Burfict started at weakside linebacker for the Bengals after Thomas Howard missed the entire season with a knee injury in Game 2. Burfict led the Bengals with 127 tackles, and his nasty (but controlled) disposition helped give a young defense a bit of an edge. Vontaze Burfict showed that some mental cases work.
WR TY Hilton, 3rd Round (#92), Indianapolis Colts: The 3rd round was definitely the charm for the Colts. Hilton’s acceleration and speed produced big plays (50 receptions for 861 yards (17.2 per), 7 touchdowns, 11.5 punt return yards, and 1 touchdown) in his first year. Andrew Luck has a wide receiver who widens the field to connect for years to come. Hilton could be to Luck what Mike Wallace (3rd round, 2009 NFL Draft) has been to Ben Roethlisberger.
CB Casey Hayward, 2nd round (#62), Green Bay Packers: Many fans don’t realize what a breakout rookie season Hayward had for the Pack. He led Green Bay with 6 interceptions, 26 interrupted passes and added 53 tackles and a forced fumble. He was Green Bay’s best defender in 2012 and rarely missed an assignment. His high soccer IQ turned out to be more important than an average (4.53) forty times.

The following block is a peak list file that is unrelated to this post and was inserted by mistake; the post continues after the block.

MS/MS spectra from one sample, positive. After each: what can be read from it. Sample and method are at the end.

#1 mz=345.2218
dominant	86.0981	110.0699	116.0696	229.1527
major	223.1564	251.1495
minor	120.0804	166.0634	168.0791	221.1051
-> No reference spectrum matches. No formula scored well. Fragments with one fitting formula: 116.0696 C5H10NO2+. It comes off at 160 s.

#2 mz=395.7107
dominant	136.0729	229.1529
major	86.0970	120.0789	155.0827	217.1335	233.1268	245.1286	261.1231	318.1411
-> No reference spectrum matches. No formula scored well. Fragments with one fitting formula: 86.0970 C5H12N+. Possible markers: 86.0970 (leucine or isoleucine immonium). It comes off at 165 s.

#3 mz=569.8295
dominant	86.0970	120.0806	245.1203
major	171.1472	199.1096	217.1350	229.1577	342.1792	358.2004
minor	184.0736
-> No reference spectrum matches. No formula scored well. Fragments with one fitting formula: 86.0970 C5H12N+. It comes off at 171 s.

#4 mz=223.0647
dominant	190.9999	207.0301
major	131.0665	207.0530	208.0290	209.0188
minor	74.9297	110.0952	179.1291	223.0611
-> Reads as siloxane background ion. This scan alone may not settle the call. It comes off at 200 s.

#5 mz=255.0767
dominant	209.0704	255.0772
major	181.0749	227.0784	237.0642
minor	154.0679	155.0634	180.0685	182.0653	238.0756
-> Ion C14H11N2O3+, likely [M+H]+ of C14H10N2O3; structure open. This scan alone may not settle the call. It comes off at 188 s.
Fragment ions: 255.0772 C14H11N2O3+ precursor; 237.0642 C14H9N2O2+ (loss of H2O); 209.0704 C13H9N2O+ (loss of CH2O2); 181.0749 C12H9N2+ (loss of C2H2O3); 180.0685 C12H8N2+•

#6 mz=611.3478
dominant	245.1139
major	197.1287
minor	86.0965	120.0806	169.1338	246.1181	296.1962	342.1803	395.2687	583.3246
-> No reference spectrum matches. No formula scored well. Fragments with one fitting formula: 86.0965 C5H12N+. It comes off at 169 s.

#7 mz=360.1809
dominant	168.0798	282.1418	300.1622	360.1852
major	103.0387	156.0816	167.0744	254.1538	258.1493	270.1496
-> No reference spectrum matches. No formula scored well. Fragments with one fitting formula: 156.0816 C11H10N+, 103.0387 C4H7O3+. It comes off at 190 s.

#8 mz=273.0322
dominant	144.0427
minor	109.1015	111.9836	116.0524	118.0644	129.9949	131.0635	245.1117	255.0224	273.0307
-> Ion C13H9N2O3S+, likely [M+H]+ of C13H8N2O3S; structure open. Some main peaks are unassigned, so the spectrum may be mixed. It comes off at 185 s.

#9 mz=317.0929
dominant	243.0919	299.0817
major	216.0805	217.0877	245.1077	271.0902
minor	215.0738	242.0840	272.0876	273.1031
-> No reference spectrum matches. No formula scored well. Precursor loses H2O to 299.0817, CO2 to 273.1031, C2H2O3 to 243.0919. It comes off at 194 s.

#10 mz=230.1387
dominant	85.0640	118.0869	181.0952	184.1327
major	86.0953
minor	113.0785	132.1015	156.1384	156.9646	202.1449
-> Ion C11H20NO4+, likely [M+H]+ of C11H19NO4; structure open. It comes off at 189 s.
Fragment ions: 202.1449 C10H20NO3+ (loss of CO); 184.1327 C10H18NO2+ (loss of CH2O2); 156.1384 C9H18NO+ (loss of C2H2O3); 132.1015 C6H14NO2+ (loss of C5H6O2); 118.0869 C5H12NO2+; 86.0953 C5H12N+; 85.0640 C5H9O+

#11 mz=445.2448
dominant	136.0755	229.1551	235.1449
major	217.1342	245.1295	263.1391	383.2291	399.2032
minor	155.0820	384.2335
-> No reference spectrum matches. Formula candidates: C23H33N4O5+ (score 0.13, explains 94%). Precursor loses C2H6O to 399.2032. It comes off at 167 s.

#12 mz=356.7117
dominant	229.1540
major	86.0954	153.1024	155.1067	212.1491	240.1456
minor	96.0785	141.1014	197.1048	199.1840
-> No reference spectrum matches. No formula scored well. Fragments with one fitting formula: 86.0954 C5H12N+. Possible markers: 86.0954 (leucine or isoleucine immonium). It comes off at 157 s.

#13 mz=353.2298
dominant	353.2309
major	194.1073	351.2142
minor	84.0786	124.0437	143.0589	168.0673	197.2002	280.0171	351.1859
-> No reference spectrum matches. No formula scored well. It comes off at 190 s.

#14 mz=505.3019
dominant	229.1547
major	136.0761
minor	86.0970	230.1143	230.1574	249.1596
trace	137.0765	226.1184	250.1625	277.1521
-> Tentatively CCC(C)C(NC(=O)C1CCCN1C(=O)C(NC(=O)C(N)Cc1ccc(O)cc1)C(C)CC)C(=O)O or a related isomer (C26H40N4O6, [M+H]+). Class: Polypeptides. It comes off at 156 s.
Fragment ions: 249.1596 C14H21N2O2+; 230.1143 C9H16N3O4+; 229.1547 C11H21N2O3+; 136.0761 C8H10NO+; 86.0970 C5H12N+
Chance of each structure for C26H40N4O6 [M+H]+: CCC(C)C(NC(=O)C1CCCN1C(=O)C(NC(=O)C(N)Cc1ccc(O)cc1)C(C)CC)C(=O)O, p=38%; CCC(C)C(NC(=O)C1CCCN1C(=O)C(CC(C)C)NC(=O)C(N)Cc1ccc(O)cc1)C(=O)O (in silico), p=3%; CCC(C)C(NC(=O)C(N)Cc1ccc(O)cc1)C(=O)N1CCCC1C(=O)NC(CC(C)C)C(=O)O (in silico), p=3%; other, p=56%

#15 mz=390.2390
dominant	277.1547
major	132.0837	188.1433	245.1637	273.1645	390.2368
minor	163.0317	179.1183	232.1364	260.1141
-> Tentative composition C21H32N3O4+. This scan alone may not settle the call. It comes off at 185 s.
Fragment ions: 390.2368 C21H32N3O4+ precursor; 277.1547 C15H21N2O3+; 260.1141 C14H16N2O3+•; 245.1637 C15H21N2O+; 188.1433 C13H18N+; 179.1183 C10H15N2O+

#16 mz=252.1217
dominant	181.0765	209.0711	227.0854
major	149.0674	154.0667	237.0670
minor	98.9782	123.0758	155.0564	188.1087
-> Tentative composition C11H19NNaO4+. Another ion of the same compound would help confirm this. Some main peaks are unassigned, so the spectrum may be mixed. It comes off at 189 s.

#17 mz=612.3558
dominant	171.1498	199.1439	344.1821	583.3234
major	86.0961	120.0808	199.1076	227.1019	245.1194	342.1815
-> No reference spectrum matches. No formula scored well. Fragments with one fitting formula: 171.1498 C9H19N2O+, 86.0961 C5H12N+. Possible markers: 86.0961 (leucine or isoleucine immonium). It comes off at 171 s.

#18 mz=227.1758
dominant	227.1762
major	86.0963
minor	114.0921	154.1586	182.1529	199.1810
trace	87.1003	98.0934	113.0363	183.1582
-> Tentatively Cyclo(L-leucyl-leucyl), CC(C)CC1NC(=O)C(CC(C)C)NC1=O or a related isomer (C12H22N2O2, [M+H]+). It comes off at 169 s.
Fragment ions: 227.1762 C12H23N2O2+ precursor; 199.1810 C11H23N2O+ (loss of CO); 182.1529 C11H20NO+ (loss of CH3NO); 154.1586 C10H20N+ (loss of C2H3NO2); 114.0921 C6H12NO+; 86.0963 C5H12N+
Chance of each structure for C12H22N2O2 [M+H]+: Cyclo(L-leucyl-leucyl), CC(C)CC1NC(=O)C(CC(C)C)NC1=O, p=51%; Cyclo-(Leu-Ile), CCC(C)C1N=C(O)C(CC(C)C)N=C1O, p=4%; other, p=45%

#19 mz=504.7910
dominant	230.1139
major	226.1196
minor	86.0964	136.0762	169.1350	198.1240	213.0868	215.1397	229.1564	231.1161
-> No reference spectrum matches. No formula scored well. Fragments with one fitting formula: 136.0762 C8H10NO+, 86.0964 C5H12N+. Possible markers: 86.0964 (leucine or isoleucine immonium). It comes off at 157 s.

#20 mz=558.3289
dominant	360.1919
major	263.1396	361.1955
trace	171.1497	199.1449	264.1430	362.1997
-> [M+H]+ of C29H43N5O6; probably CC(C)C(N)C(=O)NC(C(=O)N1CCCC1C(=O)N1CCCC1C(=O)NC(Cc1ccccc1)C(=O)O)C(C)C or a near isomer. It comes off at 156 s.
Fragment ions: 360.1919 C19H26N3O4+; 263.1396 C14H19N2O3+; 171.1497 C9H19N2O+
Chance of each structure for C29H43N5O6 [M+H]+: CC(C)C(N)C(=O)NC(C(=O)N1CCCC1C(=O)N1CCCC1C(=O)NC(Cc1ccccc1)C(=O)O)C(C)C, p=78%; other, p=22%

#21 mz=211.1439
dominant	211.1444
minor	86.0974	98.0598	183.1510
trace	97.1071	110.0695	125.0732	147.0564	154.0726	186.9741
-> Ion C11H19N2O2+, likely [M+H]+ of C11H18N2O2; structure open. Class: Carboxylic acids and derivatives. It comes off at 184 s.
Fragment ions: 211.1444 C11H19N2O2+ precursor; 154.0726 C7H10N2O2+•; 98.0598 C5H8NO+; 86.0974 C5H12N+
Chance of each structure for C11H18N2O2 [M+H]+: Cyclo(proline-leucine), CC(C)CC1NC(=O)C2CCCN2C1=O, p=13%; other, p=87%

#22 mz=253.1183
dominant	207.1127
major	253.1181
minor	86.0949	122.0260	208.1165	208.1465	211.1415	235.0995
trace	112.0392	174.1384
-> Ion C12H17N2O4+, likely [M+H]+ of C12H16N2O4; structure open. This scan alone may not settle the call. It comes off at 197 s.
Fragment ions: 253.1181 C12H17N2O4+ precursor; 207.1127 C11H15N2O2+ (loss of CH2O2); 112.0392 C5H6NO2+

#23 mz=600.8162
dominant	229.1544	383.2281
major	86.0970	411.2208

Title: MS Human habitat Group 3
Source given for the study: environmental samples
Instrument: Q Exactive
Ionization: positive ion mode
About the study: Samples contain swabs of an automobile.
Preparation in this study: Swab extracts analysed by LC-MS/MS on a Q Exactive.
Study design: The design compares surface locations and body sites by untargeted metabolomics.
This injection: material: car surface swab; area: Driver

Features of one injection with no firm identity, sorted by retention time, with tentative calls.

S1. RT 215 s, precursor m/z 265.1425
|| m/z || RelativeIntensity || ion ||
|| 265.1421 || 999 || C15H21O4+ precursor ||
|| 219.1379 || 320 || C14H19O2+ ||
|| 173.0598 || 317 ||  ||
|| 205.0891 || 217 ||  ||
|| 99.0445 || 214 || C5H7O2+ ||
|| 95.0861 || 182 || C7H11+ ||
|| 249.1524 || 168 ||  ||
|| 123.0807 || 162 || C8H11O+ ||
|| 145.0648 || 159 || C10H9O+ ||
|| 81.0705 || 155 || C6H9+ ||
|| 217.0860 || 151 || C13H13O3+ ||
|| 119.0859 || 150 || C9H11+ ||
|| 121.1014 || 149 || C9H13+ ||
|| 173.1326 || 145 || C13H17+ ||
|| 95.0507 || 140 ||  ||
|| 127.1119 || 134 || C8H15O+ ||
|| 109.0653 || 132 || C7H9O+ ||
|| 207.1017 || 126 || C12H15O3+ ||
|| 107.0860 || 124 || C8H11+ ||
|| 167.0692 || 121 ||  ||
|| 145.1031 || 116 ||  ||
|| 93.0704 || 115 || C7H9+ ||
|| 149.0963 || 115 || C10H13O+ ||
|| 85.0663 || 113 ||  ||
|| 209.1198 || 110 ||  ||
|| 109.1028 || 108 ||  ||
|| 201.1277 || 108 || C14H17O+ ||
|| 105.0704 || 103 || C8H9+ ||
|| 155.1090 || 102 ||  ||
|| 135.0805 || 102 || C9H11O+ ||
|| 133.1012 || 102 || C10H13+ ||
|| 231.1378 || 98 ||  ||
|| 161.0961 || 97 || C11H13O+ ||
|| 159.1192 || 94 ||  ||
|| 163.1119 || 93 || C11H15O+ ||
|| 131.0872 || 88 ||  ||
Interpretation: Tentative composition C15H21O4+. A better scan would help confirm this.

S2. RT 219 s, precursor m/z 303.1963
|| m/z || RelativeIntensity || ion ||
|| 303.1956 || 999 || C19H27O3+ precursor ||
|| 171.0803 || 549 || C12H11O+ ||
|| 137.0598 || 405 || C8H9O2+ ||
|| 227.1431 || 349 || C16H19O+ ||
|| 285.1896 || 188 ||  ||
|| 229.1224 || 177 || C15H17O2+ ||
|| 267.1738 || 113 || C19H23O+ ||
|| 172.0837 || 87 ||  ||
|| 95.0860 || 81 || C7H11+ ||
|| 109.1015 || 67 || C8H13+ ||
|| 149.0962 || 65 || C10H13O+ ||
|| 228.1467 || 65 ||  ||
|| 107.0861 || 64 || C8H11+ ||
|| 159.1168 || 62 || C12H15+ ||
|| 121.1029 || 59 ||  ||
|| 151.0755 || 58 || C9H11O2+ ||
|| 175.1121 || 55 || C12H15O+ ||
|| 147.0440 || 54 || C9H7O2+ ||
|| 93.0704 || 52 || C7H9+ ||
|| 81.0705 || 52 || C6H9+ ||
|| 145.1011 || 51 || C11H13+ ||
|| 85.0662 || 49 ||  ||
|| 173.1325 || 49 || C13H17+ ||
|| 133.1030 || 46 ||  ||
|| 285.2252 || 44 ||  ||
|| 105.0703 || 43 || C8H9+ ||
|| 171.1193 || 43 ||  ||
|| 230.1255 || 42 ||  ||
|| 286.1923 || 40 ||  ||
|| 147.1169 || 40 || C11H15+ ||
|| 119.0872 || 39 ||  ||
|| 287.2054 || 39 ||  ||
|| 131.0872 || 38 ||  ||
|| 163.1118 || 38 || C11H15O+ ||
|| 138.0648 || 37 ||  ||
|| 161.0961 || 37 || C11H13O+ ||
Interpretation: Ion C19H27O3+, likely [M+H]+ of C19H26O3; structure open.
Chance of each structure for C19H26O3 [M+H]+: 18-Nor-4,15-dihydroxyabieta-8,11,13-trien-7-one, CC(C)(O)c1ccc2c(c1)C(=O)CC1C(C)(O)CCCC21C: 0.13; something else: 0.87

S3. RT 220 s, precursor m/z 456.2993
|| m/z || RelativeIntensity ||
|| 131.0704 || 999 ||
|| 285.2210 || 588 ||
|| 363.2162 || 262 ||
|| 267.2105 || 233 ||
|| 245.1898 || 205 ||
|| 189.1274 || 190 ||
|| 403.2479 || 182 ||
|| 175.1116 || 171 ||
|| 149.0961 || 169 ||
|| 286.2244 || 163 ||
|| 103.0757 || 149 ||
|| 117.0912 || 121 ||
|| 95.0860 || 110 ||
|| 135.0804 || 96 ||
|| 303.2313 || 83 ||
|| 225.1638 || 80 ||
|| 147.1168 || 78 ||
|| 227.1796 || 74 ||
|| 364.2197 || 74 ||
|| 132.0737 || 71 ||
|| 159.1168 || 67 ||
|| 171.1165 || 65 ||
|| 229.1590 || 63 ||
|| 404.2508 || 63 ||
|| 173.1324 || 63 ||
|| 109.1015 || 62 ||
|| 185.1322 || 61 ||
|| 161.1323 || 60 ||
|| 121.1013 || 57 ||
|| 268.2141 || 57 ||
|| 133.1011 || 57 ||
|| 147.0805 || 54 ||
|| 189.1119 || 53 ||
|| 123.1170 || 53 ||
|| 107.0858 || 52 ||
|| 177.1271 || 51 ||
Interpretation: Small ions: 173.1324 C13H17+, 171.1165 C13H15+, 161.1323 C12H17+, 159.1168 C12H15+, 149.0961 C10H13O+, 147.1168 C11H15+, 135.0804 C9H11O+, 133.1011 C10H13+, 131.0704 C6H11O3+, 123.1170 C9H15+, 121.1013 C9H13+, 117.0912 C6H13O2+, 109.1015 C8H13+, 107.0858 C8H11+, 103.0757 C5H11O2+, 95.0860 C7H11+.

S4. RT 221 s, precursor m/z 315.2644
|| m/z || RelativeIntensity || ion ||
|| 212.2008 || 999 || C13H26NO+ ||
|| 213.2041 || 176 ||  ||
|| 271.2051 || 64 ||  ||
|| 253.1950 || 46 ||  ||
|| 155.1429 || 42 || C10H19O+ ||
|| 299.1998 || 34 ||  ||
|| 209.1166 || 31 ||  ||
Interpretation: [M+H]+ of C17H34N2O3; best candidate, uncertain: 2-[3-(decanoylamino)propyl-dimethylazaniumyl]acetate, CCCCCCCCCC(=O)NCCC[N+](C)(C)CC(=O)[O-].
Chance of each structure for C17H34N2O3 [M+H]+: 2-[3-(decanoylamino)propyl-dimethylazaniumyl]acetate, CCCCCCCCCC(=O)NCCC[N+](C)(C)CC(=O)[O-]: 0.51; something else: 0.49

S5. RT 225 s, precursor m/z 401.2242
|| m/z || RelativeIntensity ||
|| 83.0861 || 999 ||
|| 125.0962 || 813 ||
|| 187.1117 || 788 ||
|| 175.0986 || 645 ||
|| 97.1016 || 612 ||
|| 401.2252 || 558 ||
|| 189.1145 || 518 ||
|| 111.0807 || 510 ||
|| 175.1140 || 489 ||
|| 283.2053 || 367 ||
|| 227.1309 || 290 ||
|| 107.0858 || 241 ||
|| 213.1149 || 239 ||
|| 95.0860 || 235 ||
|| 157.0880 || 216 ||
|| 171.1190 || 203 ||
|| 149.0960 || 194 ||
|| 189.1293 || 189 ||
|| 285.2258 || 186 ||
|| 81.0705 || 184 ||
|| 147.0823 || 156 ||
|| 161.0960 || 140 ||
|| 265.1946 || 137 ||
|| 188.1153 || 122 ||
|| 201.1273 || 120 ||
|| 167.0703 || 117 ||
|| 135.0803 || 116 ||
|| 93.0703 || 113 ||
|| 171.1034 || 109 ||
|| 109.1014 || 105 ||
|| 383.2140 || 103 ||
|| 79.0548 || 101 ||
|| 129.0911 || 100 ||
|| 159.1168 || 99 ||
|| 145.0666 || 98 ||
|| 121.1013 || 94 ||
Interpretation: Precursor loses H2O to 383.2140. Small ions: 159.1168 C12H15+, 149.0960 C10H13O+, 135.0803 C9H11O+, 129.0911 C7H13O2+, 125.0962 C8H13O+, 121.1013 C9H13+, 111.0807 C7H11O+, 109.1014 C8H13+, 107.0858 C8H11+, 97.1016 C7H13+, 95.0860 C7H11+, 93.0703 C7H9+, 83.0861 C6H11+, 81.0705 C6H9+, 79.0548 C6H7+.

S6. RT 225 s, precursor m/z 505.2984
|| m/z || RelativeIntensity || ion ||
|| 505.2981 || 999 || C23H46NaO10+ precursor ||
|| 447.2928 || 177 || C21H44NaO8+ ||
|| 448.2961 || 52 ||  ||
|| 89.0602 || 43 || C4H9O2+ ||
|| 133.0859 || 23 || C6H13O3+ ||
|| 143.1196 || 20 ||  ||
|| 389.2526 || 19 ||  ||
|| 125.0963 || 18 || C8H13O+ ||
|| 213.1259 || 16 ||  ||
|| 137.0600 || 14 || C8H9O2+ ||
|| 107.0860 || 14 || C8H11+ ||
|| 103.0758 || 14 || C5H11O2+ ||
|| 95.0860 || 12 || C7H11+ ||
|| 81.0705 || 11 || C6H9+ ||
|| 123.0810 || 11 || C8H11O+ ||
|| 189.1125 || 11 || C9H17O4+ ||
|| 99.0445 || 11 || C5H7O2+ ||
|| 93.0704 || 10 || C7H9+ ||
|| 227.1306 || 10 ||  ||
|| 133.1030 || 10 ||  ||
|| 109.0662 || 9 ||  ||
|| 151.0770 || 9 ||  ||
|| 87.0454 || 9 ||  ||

CB Janoris Jenkins, 2nd round (#39), St. Louis Rams: This is another example of a team taking a calculated bet on a player with a suspicious character and being rewarded. Everyone knew Jenkins was a gifted cornerback, but his love of marijuana got him fired from Florida. St. Louis had numerous draft picks to spend a second-round pick on first-round talent. Jenkins produced on the field with 73 tackles and 4 interceptions (with 3 touchdown returns). Whether Jenkins can consistently stay out of trouble remains to be seen, but so far so good. The success of Jenkins and Burfict has to help a team pull the trigger on Tyrann Mathieu in the 2013 NFL Draft.
RB Alfred Morris, 6th round (#173), Washington Redskins: Morris was clearly the best value pick in the 2012 NFL Draft. The sixth-round gem rushed for 1,613 yards on 335 carries (4.8 per) and scored 13 touchdowns. Morris led the Redskins to the playoffs down the stretch with a lame RGIII at quarterback. The Florida Atlantic product turned out to be perfect for Mike Shanahan’s one-cut zone blocking scheme. Morris lacks outstanding speed, but runs with great determination and determination. This will be a pick that scouts will scratch their heads over how they overlooked this player for years to come.